Many have had their glory days in the state of Nevada. But those three steps away from the crowd after giving the game its name.
It is the best sports handicap in Las Vegas history. He used to be called "King Las Vegas," the "Guru," or something he certainly is: a genius. He inaugurated the first book on sports and competition at the Stardust Hotel & Casino. The Las Vegas casino casino copied his invention afterwards. He ran four casinos at the same time, during the 1970s and early 1980s: Stardust, Fremont, Hacienda and Marina.
Frank "Lefty" Rosenthal inspired one of the lead characters in the book and movie "Casino" (played by Robert de Niro), though the story doesn't tell the whole truth, he says. You can find Frank on his website
In part, he has done his training with Frank Rosenthal. Finally, he "destroyed" it. Now he is chairman of Mirage Resorts, which includes the world's largest hotel, the MGM Grand. Some of his successes relate to the name of E. Parry Thomas, known as the only banker in town at the time, who would borrow money to build a casino. Rosenthal himself describes it as a "very capable mind."
The two "kings" were preceded by George Wingfield, a leading figure in Nevada's history, since 1912. He was once characterized as "the owner and operator of Nevada." Two businesses received glory: mining and gambling. He moved to Nevada in the early 20th century. As an active politician he sought to legalize gambling and divorce. Gambling was legalized again in the state of Nevada in 1931. The same year, the famous six-week divorce law was approved. Ironically, today, 230 marriage permits are issued daily in Las Vegas.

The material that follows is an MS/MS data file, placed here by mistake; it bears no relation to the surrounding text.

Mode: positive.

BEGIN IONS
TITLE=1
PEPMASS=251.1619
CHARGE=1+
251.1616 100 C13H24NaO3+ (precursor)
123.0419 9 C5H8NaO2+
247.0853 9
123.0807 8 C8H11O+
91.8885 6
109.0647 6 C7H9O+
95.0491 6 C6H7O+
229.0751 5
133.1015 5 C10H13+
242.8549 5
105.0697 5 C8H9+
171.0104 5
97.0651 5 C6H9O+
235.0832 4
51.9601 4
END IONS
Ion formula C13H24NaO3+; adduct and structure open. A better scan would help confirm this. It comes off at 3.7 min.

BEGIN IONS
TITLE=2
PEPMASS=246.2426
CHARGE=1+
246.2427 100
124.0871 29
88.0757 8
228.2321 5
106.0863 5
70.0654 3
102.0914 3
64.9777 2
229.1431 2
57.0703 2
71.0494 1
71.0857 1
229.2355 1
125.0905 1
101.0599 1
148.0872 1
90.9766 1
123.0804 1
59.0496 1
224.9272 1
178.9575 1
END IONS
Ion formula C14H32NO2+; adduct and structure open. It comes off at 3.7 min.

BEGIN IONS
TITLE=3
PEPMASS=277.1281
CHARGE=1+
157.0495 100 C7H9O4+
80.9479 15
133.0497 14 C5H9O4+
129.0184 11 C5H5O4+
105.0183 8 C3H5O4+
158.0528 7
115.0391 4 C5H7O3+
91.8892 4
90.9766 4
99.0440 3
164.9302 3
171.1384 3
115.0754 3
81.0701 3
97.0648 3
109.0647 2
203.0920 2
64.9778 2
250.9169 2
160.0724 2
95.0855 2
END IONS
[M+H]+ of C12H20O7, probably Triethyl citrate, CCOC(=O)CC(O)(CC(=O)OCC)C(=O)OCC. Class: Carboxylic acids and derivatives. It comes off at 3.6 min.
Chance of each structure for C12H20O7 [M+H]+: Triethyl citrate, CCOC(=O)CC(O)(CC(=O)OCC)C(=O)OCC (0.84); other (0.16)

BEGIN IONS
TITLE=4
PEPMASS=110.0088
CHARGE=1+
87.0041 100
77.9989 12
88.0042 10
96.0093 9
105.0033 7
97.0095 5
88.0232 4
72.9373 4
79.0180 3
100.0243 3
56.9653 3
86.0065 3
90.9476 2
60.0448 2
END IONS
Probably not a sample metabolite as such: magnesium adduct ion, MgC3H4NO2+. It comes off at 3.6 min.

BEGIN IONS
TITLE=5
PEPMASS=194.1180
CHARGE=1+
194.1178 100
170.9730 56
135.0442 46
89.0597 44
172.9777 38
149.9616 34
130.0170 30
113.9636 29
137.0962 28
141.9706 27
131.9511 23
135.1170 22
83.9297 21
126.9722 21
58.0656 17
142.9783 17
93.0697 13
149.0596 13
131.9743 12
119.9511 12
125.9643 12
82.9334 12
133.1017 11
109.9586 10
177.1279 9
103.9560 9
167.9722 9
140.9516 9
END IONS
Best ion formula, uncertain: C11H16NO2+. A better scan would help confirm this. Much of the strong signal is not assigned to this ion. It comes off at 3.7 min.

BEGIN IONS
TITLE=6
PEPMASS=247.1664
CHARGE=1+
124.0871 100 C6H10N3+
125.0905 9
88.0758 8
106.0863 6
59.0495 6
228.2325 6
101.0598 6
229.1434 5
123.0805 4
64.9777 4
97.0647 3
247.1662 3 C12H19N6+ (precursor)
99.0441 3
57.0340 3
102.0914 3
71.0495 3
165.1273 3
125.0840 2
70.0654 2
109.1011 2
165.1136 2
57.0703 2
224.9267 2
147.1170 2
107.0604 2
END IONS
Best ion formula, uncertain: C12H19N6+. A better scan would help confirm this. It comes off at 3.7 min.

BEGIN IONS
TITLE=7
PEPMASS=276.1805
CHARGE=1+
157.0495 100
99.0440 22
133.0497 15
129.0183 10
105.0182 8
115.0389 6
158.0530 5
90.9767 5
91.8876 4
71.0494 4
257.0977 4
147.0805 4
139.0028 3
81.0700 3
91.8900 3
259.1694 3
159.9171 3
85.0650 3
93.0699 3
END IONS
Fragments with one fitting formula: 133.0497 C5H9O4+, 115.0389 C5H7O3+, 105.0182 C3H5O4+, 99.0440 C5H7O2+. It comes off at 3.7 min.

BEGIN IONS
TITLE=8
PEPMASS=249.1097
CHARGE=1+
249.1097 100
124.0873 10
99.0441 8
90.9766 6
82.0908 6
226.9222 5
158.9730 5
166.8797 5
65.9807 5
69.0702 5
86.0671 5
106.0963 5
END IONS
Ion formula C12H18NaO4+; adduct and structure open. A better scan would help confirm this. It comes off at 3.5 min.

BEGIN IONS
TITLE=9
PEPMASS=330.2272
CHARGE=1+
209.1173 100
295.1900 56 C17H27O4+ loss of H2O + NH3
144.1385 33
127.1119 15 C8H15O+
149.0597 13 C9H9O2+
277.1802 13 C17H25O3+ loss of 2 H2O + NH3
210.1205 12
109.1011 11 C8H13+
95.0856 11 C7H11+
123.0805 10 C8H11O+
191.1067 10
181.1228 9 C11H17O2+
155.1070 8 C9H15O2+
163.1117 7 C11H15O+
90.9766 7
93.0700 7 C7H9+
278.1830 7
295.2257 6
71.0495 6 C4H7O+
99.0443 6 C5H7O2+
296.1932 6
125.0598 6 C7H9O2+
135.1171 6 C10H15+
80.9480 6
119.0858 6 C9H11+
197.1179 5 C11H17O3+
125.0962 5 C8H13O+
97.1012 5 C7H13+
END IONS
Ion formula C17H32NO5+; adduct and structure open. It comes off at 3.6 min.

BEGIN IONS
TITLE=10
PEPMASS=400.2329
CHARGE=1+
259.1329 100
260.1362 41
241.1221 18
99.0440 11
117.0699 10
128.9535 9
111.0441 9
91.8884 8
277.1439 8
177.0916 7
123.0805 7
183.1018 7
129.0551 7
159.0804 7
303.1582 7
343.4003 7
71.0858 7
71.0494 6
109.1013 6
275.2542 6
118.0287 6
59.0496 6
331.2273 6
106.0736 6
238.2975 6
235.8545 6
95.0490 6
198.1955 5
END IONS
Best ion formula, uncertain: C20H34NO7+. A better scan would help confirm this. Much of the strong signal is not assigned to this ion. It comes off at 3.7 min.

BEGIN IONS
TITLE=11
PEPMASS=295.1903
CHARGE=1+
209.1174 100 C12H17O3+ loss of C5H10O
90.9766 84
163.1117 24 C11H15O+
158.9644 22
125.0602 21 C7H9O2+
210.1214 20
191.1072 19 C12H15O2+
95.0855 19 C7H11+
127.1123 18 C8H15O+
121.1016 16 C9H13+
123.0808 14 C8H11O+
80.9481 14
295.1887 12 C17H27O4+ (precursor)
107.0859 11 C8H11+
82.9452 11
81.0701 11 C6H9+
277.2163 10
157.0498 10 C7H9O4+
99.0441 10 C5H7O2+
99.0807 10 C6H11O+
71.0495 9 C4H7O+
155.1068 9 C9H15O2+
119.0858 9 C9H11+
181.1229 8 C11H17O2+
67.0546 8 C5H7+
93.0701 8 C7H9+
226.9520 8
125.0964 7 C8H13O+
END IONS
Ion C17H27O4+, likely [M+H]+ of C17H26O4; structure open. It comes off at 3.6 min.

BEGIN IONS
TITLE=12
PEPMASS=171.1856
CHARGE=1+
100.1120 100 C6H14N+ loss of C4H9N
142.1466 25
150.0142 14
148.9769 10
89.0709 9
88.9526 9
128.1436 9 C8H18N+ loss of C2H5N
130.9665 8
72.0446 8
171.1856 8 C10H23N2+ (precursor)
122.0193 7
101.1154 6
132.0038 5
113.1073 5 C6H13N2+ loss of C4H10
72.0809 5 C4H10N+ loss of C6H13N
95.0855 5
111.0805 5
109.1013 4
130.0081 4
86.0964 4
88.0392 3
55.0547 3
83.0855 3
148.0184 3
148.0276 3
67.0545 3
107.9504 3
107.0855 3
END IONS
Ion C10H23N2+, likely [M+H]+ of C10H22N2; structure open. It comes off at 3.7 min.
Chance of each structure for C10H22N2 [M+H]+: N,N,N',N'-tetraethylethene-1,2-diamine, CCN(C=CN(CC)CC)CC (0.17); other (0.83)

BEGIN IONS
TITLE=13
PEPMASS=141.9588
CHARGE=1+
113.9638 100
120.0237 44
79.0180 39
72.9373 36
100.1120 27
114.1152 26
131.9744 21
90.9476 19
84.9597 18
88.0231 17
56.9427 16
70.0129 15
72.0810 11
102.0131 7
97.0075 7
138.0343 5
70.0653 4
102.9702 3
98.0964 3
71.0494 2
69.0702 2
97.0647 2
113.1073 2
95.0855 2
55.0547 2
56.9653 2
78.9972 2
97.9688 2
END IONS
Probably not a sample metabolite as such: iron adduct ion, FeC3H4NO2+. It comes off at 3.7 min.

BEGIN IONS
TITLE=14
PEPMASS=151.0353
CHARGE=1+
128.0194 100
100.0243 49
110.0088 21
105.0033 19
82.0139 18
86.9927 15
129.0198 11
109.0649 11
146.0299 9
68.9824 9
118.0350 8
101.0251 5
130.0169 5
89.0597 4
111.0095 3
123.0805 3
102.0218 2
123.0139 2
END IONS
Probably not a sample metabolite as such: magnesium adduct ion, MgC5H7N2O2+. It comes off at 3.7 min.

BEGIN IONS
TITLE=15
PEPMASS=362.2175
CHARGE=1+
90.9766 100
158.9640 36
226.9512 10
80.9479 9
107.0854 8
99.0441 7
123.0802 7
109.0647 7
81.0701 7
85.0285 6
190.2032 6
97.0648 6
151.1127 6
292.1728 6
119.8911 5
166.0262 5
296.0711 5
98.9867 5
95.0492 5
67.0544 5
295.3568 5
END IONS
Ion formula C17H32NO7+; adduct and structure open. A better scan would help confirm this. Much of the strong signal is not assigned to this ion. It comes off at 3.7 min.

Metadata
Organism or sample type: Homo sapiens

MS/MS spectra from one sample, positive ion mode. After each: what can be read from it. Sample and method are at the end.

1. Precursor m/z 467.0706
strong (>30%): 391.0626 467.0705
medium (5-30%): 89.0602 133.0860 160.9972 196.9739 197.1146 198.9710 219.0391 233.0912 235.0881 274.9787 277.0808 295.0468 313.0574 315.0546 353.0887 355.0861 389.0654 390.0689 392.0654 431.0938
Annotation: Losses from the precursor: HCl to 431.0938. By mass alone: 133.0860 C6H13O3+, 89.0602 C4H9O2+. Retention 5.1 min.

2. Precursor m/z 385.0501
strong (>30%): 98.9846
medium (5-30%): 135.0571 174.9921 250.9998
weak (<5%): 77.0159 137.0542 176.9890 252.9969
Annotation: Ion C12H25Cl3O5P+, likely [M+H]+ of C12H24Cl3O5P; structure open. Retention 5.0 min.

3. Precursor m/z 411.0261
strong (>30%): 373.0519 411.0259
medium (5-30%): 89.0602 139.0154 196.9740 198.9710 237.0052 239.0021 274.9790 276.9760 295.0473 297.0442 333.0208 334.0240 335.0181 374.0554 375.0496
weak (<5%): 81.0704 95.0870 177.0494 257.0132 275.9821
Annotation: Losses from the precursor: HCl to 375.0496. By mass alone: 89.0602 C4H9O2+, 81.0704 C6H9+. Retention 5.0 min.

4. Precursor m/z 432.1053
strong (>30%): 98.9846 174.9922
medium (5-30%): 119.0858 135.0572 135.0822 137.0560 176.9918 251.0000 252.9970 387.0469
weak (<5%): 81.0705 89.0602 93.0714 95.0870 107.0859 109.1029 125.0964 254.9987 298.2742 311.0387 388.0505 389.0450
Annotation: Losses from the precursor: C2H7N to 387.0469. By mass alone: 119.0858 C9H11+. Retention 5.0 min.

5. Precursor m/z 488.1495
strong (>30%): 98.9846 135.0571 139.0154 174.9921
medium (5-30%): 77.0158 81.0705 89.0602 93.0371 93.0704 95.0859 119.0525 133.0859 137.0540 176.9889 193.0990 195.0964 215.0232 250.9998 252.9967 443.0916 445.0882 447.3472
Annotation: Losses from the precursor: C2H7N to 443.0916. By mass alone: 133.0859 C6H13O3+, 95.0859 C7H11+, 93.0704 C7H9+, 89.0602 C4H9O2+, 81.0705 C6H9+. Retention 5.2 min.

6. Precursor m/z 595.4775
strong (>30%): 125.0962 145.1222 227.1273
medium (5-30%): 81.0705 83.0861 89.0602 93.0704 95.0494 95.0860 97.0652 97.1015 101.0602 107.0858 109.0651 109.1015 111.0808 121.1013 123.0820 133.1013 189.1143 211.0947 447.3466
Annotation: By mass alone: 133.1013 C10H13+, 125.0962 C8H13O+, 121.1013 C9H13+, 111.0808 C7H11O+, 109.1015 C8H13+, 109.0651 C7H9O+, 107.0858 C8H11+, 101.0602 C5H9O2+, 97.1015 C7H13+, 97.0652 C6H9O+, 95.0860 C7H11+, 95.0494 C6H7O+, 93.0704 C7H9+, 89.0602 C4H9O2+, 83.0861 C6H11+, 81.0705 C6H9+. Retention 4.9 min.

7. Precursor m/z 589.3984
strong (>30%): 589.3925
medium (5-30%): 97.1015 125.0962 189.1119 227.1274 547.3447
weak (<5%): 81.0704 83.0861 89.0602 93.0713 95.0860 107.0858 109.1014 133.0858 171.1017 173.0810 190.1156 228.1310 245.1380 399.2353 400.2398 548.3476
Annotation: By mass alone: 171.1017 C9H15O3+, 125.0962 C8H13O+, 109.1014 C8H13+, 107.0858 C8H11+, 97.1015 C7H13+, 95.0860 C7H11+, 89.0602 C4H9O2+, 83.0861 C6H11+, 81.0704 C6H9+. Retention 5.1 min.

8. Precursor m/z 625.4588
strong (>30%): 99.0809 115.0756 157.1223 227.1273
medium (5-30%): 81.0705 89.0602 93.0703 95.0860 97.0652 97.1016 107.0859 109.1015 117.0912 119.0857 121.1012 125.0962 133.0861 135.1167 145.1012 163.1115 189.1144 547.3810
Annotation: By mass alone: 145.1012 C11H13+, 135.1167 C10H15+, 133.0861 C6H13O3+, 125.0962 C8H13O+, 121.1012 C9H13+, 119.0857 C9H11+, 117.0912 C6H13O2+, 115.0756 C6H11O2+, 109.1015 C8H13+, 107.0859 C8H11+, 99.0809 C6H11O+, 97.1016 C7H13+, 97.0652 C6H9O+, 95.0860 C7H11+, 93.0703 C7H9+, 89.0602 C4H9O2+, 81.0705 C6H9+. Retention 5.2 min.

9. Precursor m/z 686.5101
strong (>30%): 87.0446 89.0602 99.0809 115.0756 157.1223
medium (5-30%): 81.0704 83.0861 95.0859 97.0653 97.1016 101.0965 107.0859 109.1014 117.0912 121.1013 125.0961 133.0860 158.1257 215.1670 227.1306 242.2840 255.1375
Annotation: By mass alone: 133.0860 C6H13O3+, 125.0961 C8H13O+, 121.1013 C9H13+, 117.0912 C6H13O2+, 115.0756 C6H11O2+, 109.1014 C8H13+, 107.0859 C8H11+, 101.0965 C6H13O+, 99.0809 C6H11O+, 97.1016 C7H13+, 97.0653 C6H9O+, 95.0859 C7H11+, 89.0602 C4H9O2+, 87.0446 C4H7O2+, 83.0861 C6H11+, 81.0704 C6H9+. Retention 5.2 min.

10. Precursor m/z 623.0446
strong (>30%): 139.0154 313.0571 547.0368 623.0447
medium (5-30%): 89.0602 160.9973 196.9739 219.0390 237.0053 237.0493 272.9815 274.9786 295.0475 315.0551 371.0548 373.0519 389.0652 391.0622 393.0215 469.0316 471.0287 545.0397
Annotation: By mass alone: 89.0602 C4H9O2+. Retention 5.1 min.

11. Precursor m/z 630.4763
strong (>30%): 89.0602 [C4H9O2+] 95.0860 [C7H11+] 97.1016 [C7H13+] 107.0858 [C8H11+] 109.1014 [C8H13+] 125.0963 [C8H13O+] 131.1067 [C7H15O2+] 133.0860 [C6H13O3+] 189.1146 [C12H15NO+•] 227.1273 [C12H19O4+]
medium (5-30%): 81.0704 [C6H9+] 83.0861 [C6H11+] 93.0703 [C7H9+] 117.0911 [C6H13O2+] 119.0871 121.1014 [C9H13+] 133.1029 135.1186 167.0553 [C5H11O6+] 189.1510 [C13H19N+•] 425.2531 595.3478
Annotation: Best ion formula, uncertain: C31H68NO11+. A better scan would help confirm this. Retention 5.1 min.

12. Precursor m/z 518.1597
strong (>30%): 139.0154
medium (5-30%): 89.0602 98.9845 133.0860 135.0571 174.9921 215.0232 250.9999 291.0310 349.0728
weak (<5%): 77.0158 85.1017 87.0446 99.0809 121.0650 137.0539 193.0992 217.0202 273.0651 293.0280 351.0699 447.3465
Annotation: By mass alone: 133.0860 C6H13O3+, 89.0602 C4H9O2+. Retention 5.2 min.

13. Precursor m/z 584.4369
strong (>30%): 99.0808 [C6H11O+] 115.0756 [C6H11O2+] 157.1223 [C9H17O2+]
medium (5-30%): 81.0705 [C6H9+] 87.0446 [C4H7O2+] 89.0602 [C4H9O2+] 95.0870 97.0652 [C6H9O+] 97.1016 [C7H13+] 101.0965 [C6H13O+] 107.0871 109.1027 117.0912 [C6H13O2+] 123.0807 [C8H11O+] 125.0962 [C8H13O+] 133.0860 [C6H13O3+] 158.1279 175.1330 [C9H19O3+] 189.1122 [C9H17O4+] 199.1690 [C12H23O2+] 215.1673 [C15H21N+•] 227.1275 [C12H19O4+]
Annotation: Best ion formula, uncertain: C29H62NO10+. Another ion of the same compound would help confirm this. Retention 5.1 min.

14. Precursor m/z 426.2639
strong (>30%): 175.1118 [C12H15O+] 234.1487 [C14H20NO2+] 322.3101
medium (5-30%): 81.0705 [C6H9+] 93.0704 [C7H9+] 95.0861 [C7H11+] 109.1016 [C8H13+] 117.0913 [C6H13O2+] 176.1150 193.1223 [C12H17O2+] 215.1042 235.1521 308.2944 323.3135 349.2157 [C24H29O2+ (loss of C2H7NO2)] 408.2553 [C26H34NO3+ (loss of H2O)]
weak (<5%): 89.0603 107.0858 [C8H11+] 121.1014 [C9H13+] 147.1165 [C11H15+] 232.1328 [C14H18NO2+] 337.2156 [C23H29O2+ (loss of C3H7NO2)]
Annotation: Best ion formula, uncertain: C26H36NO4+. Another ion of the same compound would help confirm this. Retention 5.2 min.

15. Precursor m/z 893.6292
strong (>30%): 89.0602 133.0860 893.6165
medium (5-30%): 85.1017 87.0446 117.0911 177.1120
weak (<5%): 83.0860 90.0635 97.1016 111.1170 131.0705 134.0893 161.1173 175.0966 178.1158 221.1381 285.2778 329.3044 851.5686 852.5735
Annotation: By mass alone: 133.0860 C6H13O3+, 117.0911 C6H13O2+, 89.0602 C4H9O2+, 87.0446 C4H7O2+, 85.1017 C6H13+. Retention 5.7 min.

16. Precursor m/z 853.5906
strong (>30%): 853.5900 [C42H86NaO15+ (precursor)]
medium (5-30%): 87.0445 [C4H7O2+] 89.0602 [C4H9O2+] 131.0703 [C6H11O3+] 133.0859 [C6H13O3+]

America's gold mine
After South Africa, the state of Nevada is the largest gold producer in the world. The Golden Nugget Hotel shows the largest gold nail in the world ever found, weighing 61 pounds.
The most famous owner of the mine in Nevada's history was George Wingfield. He also owned every bank in the state. The Goldfield Mining Consolidated Company, which he led along with Senator (at the time) George S. Nixon, made them both multi-millionaires.
The state of Nevada's "next gold mine" is gambling, after gambling activities were legalized in 1931. In 2003, Las Vegas gaming gross revenues were $ 7,673,489,000.
This "gold mine" closed its doors only once in history: on November 25, 1963, for the national mourning of assassinated President George Kennedy. The story did not repeat itself in the early days after 9/11. In fact, Americans polled on the topic saw Las Vegas as a place to escape tension.